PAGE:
This book is a fascinating look at the current immigration situation in Central America. It is at once both, micro and macro. In the small sense we follow a set of Salvadorian twins as they leave home and move to California. We experience their failures and triumphs, their pain and their joy. We watch them as they navigate life away from home and family in a whole new world, El Norte. Some of the things they go through are harrowing and spirit breaking, and we follow them as they navigate that. As they grow and as they stumble.

Markham doesn’t stop there. She uses this story as a jumping off point to tell a much bigger story. The story of how this crisis started, how it has evolved, and how dangerous it has all become. Both life in these Central American countries, and life upon coming to America. She looks at the economic instability and violence that prompts people to leave home. We look at the choice to leave home, and how in the face of fear for one’s life, that that choice is less of a choice, and more of an ultimatum. Markham also examines how America has been involved in helping to create the instability in Central America, and what responsibility America has to right their wrongs?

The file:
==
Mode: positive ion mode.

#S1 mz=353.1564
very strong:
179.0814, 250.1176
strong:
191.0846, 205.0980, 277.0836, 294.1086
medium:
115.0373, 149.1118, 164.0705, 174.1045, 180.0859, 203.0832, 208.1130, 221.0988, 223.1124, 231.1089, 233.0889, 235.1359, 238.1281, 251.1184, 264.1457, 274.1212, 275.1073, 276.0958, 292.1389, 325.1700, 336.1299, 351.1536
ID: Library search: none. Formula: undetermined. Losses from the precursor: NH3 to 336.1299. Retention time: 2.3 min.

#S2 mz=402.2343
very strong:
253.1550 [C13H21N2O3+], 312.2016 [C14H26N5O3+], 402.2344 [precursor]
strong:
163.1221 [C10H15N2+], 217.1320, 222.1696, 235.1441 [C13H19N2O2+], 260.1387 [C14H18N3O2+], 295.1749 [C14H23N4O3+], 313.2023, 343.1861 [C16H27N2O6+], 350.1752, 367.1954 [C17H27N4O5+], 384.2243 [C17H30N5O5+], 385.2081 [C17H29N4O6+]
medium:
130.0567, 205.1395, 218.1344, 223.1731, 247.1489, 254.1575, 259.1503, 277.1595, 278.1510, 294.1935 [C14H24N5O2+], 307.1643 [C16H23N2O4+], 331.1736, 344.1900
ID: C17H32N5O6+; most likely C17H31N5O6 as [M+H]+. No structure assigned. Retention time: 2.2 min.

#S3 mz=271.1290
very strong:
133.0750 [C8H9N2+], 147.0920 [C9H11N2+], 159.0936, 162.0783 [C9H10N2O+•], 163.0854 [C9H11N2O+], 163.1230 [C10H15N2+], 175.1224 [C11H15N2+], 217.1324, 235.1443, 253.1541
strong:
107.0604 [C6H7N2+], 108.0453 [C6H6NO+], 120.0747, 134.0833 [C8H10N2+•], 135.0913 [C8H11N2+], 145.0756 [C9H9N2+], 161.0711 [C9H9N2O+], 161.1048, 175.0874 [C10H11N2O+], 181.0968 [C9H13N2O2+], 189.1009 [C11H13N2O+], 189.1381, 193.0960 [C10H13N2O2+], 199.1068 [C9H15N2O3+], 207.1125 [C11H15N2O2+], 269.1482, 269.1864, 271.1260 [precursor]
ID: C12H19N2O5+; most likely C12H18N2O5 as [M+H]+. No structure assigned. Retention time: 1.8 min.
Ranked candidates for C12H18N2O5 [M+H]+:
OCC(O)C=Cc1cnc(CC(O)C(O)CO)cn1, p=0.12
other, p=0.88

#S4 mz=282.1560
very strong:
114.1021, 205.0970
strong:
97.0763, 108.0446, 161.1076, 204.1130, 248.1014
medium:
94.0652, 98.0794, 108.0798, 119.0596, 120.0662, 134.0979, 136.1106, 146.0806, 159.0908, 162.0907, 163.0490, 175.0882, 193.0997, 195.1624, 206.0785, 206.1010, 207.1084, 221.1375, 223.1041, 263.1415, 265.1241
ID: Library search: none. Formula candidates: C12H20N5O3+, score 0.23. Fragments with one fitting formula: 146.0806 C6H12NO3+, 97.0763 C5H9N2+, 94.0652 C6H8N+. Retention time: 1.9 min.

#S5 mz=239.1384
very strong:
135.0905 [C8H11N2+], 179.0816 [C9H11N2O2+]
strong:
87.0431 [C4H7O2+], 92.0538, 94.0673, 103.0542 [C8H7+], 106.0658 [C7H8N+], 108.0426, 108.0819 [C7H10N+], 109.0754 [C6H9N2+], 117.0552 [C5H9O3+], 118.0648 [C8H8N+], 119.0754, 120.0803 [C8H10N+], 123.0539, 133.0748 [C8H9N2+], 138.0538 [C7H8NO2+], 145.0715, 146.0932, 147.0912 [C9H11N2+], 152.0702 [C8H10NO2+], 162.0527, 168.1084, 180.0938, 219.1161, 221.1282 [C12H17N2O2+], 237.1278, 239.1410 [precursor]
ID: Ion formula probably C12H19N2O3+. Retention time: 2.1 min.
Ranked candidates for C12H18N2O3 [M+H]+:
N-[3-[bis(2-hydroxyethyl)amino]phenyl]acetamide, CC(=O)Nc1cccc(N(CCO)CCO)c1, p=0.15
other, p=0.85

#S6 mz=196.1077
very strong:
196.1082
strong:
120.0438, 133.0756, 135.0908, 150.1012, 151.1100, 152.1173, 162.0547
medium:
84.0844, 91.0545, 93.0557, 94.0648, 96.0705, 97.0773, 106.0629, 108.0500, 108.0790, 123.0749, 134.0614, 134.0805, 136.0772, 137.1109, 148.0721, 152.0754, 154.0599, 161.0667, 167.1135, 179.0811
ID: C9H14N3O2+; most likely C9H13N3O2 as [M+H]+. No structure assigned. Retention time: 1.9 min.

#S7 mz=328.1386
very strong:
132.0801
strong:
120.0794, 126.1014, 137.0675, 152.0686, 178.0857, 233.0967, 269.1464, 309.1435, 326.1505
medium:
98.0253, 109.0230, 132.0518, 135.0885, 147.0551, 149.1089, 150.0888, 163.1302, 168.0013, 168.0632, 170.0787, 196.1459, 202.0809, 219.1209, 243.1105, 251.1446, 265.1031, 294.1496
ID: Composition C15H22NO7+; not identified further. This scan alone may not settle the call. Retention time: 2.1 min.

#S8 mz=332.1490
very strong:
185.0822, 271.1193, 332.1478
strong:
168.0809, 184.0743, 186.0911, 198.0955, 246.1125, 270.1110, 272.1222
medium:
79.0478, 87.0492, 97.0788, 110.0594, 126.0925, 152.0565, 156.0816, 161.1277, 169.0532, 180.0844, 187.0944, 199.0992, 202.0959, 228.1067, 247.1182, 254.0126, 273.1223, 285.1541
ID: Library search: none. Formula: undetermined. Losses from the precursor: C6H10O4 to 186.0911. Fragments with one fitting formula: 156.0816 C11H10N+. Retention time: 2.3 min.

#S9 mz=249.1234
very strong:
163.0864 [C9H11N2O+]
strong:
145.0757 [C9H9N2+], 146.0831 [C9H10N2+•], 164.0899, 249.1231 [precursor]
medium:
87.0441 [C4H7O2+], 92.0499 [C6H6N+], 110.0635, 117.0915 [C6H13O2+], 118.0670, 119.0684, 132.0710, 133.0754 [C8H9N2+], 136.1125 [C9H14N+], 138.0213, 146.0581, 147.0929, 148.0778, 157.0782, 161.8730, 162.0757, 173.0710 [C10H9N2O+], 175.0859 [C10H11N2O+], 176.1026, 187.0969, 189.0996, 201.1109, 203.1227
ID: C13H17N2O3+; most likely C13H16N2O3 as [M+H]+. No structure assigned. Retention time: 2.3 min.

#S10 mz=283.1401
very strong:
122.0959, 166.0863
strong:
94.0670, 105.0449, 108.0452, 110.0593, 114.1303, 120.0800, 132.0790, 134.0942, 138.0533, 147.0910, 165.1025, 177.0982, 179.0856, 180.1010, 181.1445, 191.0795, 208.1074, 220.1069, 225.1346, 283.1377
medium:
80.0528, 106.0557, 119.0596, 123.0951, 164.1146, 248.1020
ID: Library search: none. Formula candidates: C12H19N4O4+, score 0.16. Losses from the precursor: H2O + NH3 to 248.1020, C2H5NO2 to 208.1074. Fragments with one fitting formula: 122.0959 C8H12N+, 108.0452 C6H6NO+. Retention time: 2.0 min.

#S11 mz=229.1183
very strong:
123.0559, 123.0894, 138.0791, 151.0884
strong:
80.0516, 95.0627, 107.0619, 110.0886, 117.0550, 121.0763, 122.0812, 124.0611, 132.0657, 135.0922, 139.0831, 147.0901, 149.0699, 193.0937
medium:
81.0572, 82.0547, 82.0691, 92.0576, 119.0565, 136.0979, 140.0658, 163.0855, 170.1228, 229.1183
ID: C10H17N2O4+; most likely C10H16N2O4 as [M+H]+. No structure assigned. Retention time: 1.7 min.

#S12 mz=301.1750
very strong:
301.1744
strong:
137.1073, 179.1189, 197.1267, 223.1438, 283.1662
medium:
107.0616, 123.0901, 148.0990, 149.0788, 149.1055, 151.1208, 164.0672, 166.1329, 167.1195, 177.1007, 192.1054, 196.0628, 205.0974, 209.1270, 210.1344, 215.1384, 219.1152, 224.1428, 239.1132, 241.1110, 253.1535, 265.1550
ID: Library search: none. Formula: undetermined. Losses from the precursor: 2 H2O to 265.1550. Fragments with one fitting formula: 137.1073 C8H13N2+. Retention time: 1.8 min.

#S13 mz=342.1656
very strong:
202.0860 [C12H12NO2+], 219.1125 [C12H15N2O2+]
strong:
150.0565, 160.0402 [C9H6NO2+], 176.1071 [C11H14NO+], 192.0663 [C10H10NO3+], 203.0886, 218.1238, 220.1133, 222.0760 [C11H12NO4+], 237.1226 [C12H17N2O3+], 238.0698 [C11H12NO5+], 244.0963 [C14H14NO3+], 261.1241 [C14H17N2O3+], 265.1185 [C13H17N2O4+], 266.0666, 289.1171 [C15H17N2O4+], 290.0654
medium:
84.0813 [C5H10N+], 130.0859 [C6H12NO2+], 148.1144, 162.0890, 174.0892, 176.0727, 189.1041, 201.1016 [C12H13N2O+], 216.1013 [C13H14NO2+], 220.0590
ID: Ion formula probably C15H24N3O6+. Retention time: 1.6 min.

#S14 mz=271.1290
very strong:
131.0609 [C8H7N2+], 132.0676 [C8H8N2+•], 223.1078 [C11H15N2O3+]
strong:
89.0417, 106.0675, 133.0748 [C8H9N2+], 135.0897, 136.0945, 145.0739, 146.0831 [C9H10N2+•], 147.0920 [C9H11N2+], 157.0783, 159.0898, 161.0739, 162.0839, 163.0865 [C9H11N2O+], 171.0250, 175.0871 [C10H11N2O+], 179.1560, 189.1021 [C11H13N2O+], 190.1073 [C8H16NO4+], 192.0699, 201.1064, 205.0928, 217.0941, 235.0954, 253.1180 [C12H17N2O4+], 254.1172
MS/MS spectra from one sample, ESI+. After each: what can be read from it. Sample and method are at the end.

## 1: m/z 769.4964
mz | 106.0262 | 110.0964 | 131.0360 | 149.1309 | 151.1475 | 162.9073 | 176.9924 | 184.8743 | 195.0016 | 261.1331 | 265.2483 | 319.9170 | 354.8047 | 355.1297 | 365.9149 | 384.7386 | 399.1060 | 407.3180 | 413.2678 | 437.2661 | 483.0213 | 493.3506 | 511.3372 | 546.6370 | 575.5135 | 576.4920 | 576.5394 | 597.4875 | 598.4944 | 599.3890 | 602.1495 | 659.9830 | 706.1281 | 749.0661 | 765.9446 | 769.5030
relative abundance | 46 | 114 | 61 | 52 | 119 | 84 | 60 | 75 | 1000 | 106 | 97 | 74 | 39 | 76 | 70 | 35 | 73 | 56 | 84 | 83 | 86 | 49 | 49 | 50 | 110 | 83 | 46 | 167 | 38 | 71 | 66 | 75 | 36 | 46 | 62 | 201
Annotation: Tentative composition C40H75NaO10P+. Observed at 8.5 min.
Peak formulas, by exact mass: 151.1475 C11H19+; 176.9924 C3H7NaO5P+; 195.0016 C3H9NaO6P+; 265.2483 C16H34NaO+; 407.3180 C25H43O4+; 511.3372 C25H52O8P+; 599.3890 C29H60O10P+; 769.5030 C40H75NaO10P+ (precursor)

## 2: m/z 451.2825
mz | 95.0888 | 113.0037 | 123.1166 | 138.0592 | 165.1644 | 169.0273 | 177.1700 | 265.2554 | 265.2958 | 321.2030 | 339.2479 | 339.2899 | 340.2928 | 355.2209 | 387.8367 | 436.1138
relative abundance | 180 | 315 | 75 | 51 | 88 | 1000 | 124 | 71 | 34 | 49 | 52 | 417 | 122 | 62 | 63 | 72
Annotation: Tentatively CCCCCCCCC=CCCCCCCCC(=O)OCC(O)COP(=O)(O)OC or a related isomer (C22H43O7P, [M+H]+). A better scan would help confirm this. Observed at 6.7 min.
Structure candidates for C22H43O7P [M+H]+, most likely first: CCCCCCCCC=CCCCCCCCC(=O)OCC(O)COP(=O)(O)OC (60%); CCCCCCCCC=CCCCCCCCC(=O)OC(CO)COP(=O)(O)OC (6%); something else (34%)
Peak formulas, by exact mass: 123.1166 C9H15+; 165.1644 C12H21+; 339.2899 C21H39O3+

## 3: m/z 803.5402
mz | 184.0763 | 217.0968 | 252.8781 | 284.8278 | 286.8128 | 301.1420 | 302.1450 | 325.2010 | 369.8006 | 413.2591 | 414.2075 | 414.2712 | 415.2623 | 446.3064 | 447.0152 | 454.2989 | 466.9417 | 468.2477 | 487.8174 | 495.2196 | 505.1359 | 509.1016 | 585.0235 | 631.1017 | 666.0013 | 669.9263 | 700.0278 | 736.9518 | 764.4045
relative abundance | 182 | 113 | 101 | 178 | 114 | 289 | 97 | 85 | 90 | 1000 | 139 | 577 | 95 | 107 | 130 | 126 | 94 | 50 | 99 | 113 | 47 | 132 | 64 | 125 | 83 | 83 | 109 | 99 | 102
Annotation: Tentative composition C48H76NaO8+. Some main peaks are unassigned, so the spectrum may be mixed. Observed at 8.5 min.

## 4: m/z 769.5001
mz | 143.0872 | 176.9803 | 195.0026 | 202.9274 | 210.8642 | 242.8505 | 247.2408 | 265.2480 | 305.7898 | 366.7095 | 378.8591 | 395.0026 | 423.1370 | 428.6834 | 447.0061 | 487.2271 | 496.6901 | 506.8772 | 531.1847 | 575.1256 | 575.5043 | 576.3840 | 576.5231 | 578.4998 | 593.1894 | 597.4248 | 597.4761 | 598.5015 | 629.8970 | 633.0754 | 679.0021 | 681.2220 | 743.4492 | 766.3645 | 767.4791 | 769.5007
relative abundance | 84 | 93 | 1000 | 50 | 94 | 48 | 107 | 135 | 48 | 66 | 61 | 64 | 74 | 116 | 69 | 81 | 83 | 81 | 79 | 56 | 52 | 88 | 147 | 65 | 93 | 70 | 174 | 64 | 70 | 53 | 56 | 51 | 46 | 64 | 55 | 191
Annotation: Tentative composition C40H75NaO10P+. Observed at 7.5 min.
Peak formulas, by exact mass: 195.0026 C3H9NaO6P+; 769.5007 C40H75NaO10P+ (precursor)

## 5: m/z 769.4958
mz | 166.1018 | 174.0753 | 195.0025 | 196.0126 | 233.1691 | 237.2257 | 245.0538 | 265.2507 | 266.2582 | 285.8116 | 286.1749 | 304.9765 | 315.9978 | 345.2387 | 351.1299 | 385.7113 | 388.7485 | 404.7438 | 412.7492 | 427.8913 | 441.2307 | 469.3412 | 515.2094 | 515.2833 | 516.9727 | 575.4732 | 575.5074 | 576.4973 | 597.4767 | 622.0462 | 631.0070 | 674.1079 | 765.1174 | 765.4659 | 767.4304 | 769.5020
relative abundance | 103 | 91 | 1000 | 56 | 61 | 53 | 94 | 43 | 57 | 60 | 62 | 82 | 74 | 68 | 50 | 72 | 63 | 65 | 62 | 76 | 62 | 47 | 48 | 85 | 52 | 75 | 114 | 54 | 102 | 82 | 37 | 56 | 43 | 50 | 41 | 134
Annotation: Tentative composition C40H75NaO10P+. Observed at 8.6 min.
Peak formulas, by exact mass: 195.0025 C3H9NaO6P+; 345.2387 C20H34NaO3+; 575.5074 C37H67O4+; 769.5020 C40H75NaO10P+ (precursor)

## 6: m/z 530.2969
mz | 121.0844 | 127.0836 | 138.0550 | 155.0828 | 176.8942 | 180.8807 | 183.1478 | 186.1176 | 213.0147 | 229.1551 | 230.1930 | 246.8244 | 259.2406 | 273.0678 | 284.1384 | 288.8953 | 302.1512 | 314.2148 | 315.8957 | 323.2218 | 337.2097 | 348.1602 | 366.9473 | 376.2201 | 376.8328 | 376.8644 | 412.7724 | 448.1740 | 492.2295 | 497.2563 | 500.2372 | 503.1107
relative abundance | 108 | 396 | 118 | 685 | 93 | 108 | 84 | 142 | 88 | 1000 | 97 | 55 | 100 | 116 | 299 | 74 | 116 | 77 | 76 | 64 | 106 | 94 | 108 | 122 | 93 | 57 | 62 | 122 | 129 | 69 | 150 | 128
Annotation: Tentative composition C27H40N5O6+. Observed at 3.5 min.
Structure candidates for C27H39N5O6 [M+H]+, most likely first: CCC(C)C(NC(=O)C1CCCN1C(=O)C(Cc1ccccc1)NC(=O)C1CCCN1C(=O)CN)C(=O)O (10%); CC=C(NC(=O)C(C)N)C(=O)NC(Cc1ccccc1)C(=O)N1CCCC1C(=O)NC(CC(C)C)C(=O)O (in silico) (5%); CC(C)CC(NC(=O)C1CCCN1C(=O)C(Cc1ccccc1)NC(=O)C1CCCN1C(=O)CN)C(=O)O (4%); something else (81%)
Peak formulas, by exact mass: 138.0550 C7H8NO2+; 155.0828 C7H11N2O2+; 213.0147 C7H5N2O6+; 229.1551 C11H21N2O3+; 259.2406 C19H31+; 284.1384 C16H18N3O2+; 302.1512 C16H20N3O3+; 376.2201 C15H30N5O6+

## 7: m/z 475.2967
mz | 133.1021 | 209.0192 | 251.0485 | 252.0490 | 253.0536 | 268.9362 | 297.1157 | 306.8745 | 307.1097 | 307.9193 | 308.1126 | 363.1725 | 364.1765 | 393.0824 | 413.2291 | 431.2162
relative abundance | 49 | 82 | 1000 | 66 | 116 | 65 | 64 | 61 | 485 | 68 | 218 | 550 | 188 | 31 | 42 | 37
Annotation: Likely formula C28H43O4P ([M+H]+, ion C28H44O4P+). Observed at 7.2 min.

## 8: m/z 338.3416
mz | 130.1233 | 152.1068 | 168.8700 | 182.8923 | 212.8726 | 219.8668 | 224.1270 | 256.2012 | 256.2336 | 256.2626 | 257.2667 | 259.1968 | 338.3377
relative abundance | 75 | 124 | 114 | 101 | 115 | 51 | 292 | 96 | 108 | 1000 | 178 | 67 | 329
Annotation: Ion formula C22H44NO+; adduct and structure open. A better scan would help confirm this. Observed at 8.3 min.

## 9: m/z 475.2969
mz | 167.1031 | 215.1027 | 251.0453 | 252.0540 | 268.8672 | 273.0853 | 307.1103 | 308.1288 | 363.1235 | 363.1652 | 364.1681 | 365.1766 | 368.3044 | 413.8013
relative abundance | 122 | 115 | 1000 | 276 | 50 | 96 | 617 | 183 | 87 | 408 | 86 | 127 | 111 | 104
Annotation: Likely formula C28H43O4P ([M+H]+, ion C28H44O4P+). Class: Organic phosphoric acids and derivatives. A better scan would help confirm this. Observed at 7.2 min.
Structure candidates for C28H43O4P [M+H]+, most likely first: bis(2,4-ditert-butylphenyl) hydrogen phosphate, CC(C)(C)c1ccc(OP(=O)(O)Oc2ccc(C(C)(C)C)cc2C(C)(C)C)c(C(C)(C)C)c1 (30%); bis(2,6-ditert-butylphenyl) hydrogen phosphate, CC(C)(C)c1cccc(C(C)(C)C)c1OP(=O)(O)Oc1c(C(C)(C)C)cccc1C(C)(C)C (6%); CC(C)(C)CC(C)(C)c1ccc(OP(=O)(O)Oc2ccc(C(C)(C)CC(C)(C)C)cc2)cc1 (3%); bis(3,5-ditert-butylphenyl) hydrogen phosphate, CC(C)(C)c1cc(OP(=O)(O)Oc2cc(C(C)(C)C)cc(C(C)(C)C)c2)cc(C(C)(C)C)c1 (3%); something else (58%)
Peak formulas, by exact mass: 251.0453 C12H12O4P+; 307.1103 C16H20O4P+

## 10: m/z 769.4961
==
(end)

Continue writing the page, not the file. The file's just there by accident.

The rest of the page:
I was moved by this book. I felt I learned so much, and understood the immigration situation, especially that of unaccompanied minors much better. I felt connected to the twins and their personal struggles in a way that humanized children that flee their hometowns to find a better life for themselves and their families. It was a reminder that these children are just that, children, and that they deserve a chance to thrive, and not merely survive. No matter where they were born and what mistakes they make along the way.